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How Does your Furnace Work?

Gas and oil furnaces provide warm, even heat throughout your home by circulating heated air through ducts. This section will provide insight on four main topics:

How They Work
The heat is created by burning gas or oil inside your furnace. Hot gases that are created pass through curved metal tubing called a heat exchanger and then out of your home through a metal or plastic vent pipe. At the same time, the air that circulates through your home passes over the outside of the heat exchanger and takes on the heat from the hot metal. The warm air is then circulated through your home.

Two-Speed Furnaces
Two-speed furnaces can run on low speed up to 90% of the time, so they operate more quietly and run for longer periods of time than single-speed system. Longer operating periods translate into fewer on/off cycles, fewer drafts and much smaller temperature swings — only one or two degrees instead of the four-degree swings common with single-speed furnaces. Plus, better air circulation helps prevent air “stratification” — warm air rising to the ceiling and cold air settling on the floor. In short, you get consistent, even heat throughout your home.

Variable-capacity furnaces provide the ultimate combination of comfort, efficiency and quiet performance. In addition to the benefits of two-speed furnaces, they offer “smart” motors than can monitor your home’s comfort needs and automatically adjust the volume and speed of air to provide the most efficient heating or cooling. They offer added electrical efficiency as well: the “smart” fan motors on Bryant’s variable-capacity furnaces use less electricity than a 100-watt light bulb. They operate so efficiently that they can actually increase the efficiency rating of your central air conditioning system and offer you added energy savings when you use continuous fan operation in any season.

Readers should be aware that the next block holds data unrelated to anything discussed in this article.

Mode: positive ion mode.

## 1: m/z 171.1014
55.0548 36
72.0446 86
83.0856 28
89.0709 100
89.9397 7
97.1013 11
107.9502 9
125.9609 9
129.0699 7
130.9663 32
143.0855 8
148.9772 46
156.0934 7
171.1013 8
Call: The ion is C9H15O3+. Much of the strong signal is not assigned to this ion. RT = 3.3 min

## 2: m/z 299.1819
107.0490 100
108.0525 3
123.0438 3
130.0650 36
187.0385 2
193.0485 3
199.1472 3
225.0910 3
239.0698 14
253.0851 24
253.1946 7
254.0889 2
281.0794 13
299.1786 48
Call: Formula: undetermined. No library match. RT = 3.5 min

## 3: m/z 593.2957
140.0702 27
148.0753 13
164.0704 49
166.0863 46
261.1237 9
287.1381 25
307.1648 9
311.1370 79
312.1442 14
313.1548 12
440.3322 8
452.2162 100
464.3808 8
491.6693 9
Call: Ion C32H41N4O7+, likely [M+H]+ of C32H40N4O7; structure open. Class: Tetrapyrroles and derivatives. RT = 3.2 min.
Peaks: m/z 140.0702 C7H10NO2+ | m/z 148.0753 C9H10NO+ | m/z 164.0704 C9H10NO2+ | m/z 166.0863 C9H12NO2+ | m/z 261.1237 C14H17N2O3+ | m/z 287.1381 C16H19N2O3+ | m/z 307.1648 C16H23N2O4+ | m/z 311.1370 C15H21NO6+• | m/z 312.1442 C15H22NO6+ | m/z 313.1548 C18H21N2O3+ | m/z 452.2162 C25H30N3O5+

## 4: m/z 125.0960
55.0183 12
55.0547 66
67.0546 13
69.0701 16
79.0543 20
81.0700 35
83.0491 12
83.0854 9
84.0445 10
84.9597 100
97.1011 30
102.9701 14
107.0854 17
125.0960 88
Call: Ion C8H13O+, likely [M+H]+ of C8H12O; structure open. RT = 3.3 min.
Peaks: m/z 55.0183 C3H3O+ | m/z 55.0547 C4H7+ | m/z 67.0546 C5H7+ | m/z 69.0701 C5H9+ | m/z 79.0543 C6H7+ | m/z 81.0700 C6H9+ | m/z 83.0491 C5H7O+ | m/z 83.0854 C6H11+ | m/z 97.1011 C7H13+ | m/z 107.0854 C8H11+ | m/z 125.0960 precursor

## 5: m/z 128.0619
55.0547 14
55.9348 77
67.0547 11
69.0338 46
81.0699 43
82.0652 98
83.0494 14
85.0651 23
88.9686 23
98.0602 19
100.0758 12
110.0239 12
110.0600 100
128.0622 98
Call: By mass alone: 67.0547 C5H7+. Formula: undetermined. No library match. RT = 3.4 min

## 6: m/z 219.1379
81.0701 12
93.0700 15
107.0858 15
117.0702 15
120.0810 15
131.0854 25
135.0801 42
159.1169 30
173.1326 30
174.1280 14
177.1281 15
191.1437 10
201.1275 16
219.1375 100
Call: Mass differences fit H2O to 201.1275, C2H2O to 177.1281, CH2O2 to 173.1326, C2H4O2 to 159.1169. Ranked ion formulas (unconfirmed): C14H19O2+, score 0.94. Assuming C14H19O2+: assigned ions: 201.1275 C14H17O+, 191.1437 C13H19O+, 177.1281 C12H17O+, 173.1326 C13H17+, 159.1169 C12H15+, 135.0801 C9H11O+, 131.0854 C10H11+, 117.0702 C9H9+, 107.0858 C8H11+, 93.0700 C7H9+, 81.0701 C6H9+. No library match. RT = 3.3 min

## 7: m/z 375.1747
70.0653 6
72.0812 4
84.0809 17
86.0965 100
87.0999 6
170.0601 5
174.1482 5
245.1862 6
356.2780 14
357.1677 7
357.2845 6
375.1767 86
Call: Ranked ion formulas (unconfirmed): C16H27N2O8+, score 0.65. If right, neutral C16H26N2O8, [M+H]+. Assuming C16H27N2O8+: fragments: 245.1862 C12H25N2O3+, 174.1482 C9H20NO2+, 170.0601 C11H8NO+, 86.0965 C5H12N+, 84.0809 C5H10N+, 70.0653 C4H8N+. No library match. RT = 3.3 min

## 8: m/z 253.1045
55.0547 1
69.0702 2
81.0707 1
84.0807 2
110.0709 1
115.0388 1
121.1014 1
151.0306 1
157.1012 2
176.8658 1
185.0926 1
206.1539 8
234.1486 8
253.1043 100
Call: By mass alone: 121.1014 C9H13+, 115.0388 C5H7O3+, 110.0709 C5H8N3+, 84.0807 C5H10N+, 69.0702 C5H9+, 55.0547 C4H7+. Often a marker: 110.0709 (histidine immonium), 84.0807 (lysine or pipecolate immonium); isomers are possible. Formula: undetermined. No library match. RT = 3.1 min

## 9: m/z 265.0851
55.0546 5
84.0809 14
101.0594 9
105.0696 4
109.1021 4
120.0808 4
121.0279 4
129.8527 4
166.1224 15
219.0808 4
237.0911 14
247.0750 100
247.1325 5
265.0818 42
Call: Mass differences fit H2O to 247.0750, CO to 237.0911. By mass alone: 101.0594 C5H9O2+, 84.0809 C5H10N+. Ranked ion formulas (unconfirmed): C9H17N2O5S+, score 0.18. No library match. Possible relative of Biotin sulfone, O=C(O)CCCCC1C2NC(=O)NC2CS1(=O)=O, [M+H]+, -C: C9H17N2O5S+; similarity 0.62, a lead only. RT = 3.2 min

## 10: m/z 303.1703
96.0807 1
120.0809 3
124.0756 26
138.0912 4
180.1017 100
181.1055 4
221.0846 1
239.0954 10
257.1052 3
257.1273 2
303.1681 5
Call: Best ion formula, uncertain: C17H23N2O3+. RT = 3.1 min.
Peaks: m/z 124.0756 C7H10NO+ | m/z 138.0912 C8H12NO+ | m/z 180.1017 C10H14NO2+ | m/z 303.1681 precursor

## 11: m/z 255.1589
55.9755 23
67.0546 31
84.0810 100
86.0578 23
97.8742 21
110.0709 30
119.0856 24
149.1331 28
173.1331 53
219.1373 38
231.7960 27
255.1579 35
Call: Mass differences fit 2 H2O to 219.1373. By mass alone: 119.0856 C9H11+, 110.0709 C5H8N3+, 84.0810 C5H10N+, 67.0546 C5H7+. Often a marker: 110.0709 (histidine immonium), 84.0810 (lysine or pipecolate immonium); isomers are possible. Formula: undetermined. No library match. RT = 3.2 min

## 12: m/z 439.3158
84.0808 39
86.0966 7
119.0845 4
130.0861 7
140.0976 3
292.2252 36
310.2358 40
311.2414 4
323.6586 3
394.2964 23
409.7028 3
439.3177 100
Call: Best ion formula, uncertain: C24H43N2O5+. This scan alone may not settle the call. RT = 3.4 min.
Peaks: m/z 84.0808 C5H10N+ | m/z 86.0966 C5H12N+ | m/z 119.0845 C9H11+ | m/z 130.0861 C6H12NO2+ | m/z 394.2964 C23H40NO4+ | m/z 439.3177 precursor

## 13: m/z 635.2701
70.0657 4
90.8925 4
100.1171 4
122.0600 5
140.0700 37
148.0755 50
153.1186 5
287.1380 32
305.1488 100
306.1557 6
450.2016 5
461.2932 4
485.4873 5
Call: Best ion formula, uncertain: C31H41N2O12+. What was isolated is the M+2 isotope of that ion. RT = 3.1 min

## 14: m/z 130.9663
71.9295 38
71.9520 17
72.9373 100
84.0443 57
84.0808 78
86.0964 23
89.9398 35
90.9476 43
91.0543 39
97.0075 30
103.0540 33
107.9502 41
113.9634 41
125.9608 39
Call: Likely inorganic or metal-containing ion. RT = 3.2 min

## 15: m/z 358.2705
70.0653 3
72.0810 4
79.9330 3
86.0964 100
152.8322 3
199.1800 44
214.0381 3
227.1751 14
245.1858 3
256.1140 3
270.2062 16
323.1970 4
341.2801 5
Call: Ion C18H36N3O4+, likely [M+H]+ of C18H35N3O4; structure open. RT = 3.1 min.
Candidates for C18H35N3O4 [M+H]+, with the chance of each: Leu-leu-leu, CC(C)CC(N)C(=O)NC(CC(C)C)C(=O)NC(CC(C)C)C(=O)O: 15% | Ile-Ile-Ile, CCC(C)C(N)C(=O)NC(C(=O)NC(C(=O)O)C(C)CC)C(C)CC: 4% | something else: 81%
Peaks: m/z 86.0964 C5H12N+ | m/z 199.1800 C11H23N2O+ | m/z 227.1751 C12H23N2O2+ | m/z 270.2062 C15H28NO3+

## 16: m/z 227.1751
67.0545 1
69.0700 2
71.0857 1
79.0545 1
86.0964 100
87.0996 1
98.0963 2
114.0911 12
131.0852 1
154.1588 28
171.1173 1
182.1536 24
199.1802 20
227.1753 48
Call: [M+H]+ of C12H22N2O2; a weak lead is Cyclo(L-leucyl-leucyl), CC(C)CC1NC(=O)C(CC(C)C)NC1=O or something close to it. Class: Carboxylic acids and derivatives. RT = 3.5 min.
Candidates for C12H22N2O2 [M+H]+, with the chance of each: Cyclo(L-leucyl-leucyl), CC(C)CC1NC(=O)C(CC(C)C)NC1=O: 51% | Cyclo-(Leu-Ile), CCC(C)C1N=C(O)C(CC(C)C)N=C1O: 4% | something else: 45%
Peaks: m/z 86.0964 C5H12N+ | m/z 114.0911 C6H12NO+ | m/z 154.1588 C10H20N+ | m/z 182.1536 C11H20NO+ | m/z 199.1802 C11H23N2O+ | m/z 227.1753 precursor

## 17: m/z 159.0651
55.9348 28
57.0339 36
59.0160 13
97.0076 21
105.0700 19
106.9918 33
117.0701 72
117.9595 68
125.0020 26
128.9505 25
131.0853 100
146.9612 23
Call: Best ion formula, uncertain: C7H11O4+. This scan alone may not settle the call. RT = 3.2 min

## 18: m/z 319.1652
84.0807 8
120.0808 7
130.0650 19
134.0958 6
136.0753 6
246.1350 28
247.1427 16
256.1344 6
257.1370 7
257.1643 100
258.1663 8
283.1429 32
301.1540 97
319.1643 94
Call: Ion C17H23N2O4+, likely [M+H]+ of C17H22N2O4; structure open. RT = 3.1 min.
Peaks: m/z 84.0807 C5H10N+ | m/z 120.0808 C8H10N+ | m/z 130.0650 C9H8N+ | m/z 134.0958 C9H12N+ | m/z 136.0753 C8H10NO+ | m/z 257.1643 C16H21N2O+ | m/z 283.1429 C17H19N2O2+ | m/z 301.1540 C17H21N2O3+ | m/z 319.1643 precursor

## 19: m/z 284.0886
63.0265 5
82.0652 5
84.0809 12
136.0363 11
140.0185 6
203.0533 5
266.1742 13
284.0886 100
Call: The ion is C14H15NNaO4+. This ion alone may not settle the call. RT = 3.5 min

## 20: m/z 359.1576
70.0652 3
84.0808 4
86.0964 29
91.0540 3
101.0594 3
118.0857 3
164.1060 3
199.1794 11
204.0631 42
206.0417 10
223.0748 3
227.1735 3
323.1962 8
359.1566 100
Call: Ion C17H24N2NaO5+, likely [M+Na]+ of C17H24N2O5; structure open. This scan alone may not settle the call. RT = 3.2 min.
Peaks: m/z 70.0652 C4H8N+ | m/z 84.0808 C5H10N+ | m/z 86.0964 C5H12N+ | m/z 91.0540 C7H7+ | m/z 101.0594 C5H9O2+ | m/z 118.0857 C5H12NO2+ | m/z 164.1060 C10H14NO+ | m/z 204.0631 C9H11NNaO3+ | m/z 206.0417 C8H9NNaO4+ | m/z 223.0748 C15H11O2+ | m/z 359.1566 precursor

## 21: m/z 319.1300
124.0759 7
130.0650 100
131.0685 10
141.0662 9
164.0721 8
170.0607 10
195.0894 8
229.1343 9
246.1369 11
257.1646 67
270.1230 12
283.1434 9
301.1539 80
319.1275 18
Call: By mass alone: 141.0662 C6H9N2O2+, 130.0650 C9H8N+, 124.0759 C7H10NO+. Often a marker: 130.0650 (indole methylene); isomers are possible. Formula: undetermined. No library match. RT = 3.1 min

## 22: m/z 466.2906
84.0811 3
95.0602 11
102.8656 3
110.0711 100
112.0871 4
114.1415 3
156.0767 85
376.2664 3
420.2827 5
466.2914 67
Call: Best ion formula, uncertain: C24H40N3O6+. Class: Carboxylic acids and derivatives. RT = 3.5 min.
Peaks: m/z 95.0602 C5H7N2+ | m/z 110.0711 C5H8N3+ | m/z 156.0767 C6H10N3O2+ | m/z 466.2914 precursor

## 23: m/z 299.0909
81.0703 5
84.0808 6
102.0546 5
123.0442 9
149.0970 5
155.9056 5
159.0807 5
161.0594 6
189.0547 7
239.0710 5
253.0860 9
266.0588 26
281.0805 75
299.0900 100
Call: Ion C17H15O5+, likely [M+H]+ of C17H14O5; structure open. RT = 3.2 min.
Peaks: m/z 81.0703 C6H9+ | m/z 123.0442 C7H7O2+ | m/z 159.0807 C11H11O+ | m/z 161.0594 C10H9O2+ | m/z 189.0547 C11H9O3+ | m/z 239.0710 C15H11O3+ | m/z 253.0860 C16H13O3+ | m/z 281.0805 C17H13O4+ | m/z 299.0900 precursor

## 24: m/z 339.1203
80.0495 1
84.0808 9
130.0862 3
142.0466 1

Energy Efficiency
A furnace’s efficiency rating, or AFUE (Annual Fuel Utilization Efficiency), tells you how efficiently the furnace uses fuel (gas or oil). In general, higher efficiency units mean lower monthly operating costs for heating.

The government-mandated minimum rating for furnaces installed in new homes is 78%. In contrast, many furnaces manufactured before 1992 had ratings as low as 60%.

Higher efficiency models offering ratings of 80%, 90%, or up to 96.6% are also available to help reduce monthly heating costs.

Usually, the higher the efficiency, the more expensive the initial cost of the unit. If you live in a cold climate, you will probably see the higher cost of a high-efficiency furnace paid back through lower utility bills in a few short years. We can use heating data from your area to help you determine about how long it would take you to recover the additional cost in energy savings. Of course, after the payback, you continue to save on your energy bills for the life of the system.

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